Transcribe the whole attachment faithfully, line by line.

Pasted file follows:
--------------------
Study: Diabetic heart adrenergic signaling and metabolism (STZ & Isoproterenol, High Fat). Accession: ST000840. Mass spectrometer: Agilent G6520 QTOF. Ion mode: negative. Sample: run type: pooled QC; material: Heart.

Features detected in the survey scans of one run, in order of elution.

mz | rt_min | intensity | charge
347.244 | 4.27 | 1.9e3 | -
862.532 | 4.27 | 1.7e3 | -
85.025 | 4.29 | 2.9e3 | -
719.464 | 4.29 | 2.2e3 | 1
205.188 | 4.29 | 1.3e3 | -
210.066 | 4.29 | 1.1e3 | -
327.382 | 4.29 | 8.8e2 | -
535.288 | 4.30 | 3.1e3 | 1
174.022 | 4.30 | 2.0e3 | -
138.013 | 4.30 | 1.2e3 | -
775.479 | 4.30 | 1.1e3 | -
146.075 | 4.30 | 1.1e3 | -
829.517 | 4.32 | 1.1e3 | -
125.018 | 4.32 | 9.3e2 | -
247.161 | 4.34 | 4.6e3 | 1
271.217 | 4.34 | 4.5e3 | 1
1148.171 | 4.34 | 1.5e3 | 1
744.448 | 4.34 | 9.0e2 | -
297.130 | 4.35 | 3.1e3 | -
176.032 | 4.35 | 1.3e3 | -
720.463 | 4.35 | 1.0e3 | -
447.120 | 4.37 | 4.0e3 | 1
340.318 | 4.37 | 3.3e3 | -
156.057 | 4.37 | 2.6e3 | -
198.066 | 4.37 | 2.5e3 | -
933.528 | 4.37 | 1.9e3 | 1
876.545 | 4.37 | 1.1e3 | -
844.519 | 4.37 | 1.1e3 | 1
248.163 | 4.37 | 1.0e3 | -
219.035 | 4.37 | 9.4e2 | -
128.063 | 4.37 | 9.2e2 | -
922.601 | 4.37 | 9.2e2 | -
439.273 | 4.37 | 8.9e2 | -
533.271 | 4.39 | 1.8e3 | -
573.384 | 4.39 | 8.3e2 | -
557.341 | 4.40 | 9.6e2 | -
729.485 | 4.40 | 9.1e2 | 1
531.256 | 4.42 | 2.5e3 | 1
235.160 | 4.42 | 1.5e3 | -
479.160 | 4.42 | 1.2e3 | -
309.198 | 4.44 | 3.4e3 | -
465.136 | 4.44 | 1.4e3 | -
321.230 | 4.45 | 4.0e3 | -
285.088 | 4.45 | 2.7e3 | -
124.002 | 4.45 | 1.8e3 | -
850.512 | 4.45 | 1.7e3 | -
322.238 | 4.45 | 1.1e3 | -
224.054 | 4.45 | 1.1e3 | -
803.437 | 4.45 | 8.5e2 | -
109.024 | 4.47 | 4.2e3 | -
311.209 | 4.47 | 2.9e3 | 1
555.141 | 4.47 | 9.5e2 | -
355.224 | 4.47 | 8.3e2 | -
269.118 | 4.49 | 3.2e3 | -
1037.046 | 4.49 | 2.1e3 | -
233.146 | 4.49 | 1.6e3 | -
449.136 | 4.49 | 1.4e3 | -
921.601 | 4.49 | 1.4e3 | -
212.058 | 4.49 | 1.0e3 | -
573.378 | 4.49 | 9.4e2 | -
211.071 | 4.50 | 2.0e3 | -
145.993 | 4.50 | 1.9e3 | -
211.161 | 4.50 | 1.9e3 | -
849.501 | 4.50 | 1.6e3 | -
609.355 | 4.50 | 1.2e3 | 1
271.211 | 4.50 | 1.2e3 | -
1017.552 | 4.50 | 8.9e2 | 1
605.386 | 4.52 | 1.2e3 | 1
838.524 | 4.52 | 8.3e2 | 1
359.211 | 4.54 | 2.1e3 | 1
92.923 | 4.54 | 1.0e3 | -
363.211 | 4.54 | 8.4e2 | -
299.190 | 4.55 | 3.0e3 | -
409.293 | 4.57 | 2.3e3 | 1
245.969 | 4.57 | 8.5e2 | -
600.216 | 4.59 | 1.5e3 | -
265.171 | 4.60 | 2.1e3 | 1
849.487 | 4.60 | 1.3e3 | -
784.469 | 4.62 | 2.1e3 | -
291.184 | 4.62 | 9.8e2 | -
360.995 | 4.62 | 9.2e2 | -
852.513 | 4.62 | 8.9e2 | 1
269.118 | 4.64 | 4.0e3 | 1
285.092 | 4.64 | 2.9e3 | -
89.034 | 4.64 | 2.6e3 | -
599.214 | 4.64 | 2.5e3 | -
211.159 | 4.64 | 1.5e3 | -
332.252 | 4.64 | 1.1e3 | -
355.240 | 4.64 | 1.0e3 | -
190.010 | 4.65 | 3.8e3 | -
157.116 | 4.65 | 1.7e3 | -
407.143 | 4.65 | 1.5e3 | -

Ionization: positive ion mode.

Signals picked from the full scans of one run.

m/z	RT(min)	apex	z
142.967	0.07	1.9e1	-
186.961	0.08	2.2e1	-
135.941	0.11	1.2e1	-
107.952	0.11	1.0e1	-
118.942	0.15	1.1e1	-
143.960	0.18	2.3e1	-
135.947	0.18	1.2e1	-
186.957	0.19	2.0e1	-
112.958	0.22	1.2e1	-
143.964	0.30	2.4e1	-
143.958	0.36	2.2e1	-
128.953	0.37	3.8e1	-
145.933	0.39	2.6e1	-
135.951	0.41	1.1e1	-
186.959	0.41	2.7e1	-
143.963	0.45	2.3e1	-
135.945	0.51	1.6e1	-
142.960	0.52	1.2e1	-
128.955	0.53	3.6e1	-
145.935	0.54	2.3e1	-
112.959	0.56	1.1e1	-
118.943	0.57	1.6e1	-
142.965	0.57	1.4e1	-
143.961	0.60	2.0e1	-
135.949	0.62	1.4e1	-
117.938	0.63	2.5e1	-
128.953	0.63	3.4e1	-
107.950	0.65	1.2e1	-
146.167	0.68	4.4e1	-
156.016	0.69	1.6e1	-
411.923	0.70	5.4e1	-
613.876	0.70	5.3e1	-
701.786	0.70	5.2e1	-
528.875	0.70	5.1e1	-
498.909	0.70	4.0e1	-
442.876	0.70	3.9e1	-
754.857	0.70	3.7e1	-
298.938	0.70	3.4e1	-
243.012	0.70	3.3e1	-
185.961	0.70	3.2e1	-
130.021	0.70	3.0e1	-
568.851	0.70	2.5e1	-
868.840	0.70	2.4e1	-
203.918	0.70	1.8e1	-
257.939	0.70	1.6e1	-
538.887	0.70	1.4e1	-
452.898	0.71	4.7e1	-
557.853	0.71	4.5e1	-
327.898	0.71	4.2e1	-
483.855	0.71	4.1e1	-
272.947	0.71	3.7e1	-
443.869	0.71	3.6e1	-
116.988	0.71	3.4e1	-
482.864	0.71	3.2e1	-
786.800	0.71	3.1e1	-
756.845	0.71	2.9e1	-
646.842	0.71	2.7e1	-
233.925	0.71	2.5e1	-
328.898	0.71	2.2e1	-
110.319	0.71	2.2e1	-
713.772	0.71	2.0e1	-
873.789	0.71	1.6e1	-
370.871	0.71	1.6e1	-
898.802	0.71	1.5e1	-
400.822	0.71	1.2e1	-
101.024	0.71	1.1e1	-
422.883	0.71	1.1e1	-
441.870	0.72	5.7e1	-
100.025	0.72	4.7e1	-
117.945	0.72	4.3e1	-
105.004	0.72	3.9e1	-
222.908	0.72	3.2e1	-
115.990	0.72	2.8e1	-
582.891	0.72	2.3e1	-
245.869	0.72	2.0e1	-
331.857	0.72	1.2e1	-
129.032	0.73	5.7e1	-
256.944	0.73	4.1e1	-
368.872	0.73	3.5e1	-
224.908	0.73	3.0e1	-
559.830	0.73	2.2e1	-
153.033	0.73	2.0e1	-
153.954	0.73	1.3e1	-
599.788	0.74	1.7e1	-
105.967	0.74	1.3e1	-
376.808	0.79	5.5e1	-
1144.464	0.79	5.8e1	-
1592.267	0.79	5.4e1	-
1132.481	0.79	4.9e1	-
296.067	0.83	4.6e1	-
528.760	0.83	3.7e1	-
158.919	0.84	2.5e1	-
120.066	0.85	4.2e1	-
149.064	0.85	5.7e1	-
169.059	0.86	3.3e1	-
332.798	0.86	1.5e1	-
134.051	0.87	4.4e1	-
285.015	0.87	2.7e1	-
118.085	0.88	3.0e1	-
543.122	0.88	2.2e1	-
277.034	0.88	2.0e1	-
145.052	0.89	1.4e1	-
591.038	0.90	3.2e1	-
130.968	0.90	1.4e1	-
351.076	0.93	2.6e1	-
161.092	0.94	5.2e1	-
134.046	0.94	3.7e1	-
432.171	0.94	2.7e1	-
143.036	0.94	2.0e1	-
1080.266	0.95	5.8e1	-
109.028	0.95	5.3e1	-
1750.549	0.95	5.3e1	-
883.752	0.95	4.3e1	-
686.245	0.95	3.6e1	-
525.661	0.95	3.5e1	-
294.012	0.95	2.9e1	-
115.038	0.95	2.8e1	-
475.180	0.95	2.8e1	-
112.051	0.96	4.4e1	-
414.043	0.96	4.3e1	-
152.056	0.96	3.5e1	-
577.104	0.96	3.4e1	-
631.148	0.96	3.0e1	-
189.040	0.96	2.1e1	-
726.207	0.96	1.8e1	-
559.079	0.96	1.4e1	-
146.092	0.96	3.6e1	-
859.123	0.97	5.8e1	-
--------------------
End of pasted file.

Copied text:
Study: Diabetic heart adrenergic signaling and metabolism (STZ & Isoproterenol, High Fat). Accession: ST000840. Mass spectrometer: Agilent G6520 QTOF. Ion mode: negative. Sample: run type: pooled QC; material: Heart.

Features detected in the survey scans of one run, in order of elution.

mz | rt_min | intensity | charge
347.244 | 4.27 | 1.9e3 | -
862.532 | 4.27 | 1.7e3 | -
85.025 | 4.29 | 2.9e3 | -
719.464 | 4.29 | 2.2e3 | 1
205.188 | 4.29 | 1.3e3 | -
210.066 | 4.29 | 1.1e3 | -
327.382 | 4.29 | 8.8e2 | -
535.288 | 4.30 | 3.1e3 | 1
174.022 | 4.30 | 2.0e3 | -
138.013 | 4.30 | 1.2e3 | -
775.479 | 4.30 | 1.1e3 | -
146.075 | 4.30 | 1.1e3 | -
829.517 | 4.32 | 1.1e3 | -
125.018 | 4.32 | 9.3e2 | -
247.161 | 4.34 | 4.6e3 | 1
271.217 | 4.34 | 4.5e3 | 1
1148.171 | 4.34 | 1.5e3 | 1
744.448 | 4.34 | 9.0e2 | -
297.130 | 4.35 | 3.1e3 | -
176.032 | 4.35 | 1.3e3 | -
720.463 | 4.35 | 1.0e3 | -
447.120 | 4.37 | 4.0e3 | 1
340.318 | 4.37 | 3.3e3 | -
156.057 | 4.37 | 2.6e3 | -
198.066 | 4.37 | 2.5e3 | -
933.528 | 4.37 | 1.9e3 | 1
876.545 | 4.37 | 1.1e3 | -
844.519 | 4.37 | 1.1e3 | 1
248.163 | 4.37 | 1.0e3 | -
219.035 | 4.37 | 9.4e2 | -
128.063 | 4.37 | 9.2e2 | -
922.601 | 4.37 | 9.2e2 | -
439.273 | 4.37 | 8.9e2 | -
533.271 | 4.39 | 1.8e3 | -
573.384 | 4.39 | 8.3e2 | -
557.341 | 4.40 | 9.6e2 | -
729.485 | 4.40 | 9.1e2 | 1
531.256 | 4.42 | 2.5e3 | 1
235.160 | 4.42 | 1.5e3 | -
479.160 | 4.42 | 1.2e3 | -
309.198 | 4.44 | 3.4e3 | -
465.136 | 4.44 | 1.4e3 | -
321.230 | 4.45 | 4.0e3 | -
285.088 | 4.45 | 2.7e3 | -
124.002 | 4.45 | 1.8e3 | -
850.512 | 4.45 | 1.7e3 | -
322.238 | 4.45 | 1.1e3 | -
224.054 | 4.45 | 1.1e3 | -
803.437 | 4.45 | 8.5e2 | -
109.024 | 4.47 | 4.2e3 | -
311.209 | 4.47 | 2.9e3 | 1
555.141 | 4.47 | 9.5e2 | -
355.224 | 4.47 | 8.3e2 | -
269.118 | 4.49 | 3.2e3 | -
1037.046 | 4.49 | 2.1e3 | -
233.146 | 4.49 | 1.6e3 | -
449.136 | 4.49 | 1.4e3 | -
921.601 | 4.49 | 1.4e3 | -
212.058 | 4.49 | 1.0e3 | -
573.378 | 4.49 | 9.4e2 | -
211.071 | 4.50 | 2.0e3 | -
145.993 | 4.50 | 1.9e3 | -
211.161 | 4.50 | 1.9e3 | -
849.501 | 4.50 | 1.6e3 | -
609.355 | 4.50 | 1.2e3 | 1
271.211 | 4.50 | 1.2e3 | -
1017.552 | 4.50 | 8.9e2 | 1
605.386 | 4.52 | 1.2e3 | 1
838.524 | 4.52 | 8.3e2 | 1
359.211 | 4.54 | 2.1e3 | 1
92.923 | 4.54 | 1.0e3 | -
363.211 | 4.54 | 8.4e2 | -
299.190 | 4.55 | 3.0e3 | -
409.293 | 4.57 | 2.3e3 | 1
245.969 | 4.57 | 8.5e2 | -
600.216 | 4.59 | 1.5e3 | -
265.171 | 4.60 | 2.1e3 | 1
849.487 | 4.60 | 1.3e3 | -
784.469 | 4.62 | 2.1e3 | -
291.184 | 4.62 | 9.8e2 | -
360.995 | 4.62 | 9.2e2 | -
852.513 | 4.62 | 8.9e2 | 1
269.118 | 4.64 | 4.0e3 | 1
285.092 | 4.64 | 2.9e3 | -
89.034 | 4.64 | 2.6e3 | -
599.214 | 4.64 | 2.5e3 | -
211.159 | 4.64 | 1.5e3 | -
332.252 | 4.64 | 1.1e3 | -
355.240 | 4.64 | 1.0e3 | -
190.010 | 4.65 | 3.8e3 | -
157.116 | 4.65 | 1.7e3 | -
407.143 | 4.65 | 1.5e3 | -

Ionization: positive ion mode.

Signals picked from the full scans of one run.

m/z	RT(min)	apex	z
142.967	0.07	1.9e1	-
186.961	0.08	2.2e1	-
135.941	0.11	1.2e1	-
107.952	0.11	1.0e1	-
118.942	0.15	1.1e1	-
143.960	0.18	2.3e1	-
135.947	0.18	1.2e1	-
186.957	0.19	2.0e1	-
112.958	0.22	1.2e1	-
143.964	0.30	2.4e1	-
143.958	0.36	2.2e1	-
128.953	0.37	3.8e1	-
145.933	0.39	2.6e1	-
135.951	0.41	1.1e1	-
186.959	0.41	2.7e1	-
143.963	0.45	2.3e1	-
135.945	0.51	1.6e1	-
142.960	0.52	1.2e1	-
128.955	0.53	3.6e1	-
145.935	0.54	2.3e1	-
112.959	0.56	1.1e1	-
118.943	0.57	1.6e1	-
142.965	0.57	1.4e1	-
143.961	0.60	2.0e1	-
135.949	0.62	1.4e1	-
117.938	0.63	2.5e1	-
128.953	0.63	3.4e1	-
107.950	0.65	1.2e1	-
146.167	0.68	4.4e1	-
156.016	0.69	1.6e1	-
411.923	0.70	5.4e1	-
613.876	0.70	5.3e1	-
701.786	0.70	5.2e1	-
528.875	0.70	5.1e1	-
498.909	0.70	4.0e1	-
442.876	0.70	3.9e1	-
754.857	0.70	3.7e1	-
298.938	0.70	3.4e1	-
243.012	0.70	3.3e1	-
185.961	0.70	3.2e1	-
130.021	0.70	3.0e1	-
568.851	0.70	2.5e1	-
868.840	0.70	2.4e1	-
203.918	0.70	1.8e1	-
257.939	0.70	1.6e1	-
538.887	0.70	1.4e1	-
452.898	0.71	4.7e1	-
557.853	0.71	4.5e1	-
327.898	0.71	4.2e1	-
483.855	0.71	4.1e1	-
272.947	0.71	3.7e1	-
443.869	0.71	3.6e1	-
116.988	0.71	3.4e1	-
482.864	0.71	3.2e1	-
786.800	0.71	3.1e1	-
756.845	0.71	2.9e1	-
646.842	0.71	2.7e1	-
233.925	0.71	2.5e1	-
328.898	0.71	2.2e1	-
110.319	0.71	2.2e1	-
713.772	0.71	2.0e1	-
873.789	0.71	1.6e1	-
370.871	0.71	1.6e1	-
898.802	0.71	1.5e1	-
400.822	0.71	1.2e1	-
101.024	0.71	1.1e1	-
422.883	0.71	1.1e1	-
441.870	0.72	5.7e1	-
100.025	0.72	4.7e1	-
117.945	0.72	4.3e1	-
105.004	0.72	3.9e1	-
222.908	0.72	3.2e1	-
115.990	0.72	2.8e1	-
582.891	0.72	2.3e1	-
245.869	0.72	2.0e1	-
331.857	0.72	1.2e1	-
129.032	0.73	5.7e1	-
256.944	0.73	4.1e1	-
368.872	0.73	3.5e1	-
224.908	0.73	3.0e1	-
559.830	0.73	2.2e1	-
153.033	0.73	2.0e1	-
153.954	0.73	1.3e1	-
599.788	0.74	1.7e1	-
105.967	0.74	1.3e1	-
376.808	0.79	5.5e1	-
1144.464	0.79	5.8e1	-
1592.267	0.79	5.4e1	-
1132.481	0.79	4.9e1	-
296.067	0.83	4.6e1	-
528.760	0.83	3.7e1	-
158.919	0.84	2.5e1	-
120.066	0.85	4.2e1	-
149.064	0.85	5.7e1	-
169.059	0.86	3.3e1	-
332.798	0.86	1.5e1	-
134.051	0.87	4.4e1	-
285.015	0.87	2.7e1	-
118.085	0.88	3.0e1	-
543.122	0.88	2.2e1	-
277.034	0.88	2.0e1	-
145.052	0.89	1.4e1	-
591.038	0.90	3.2e1	-
130.968	0.90	1.4e1	-
351.076	0.93	2.6e1	-
161.092	0.94	5.2e1	-
134.046	0.94	3.7e1	-
432.171	0.94	2.7e1	-
143.036	0.94	2.0e1	-
1080.266	0.95	5.8e1	-
109.028	0.95	5.3e1	-
1750.549	0.95	5.3e1	-
883.752	0.95	4.3e1	-
686.245	0.95	3.6e1	-
525.661	0.95	3.5e1	-
294.012	0.95	2.9e1	-
115.038	0.95	2.8e1	-
475.180	0.95	2.8e1	-
112.051	0.96	4.4e1	-
414.043	0.96	4.3e1	-
152.056	0.96	3.5e1	-
577.104	0.96	3.4e1	-
631.148	0.96	3.0e1	-
189.040	0.96	2.1e1	-
726.207	0.96	1.8e1	-
559.079	0.96	1.4e1	-
146.092	0.96	3.6e1	-
859.123	0.97	5.8e1	-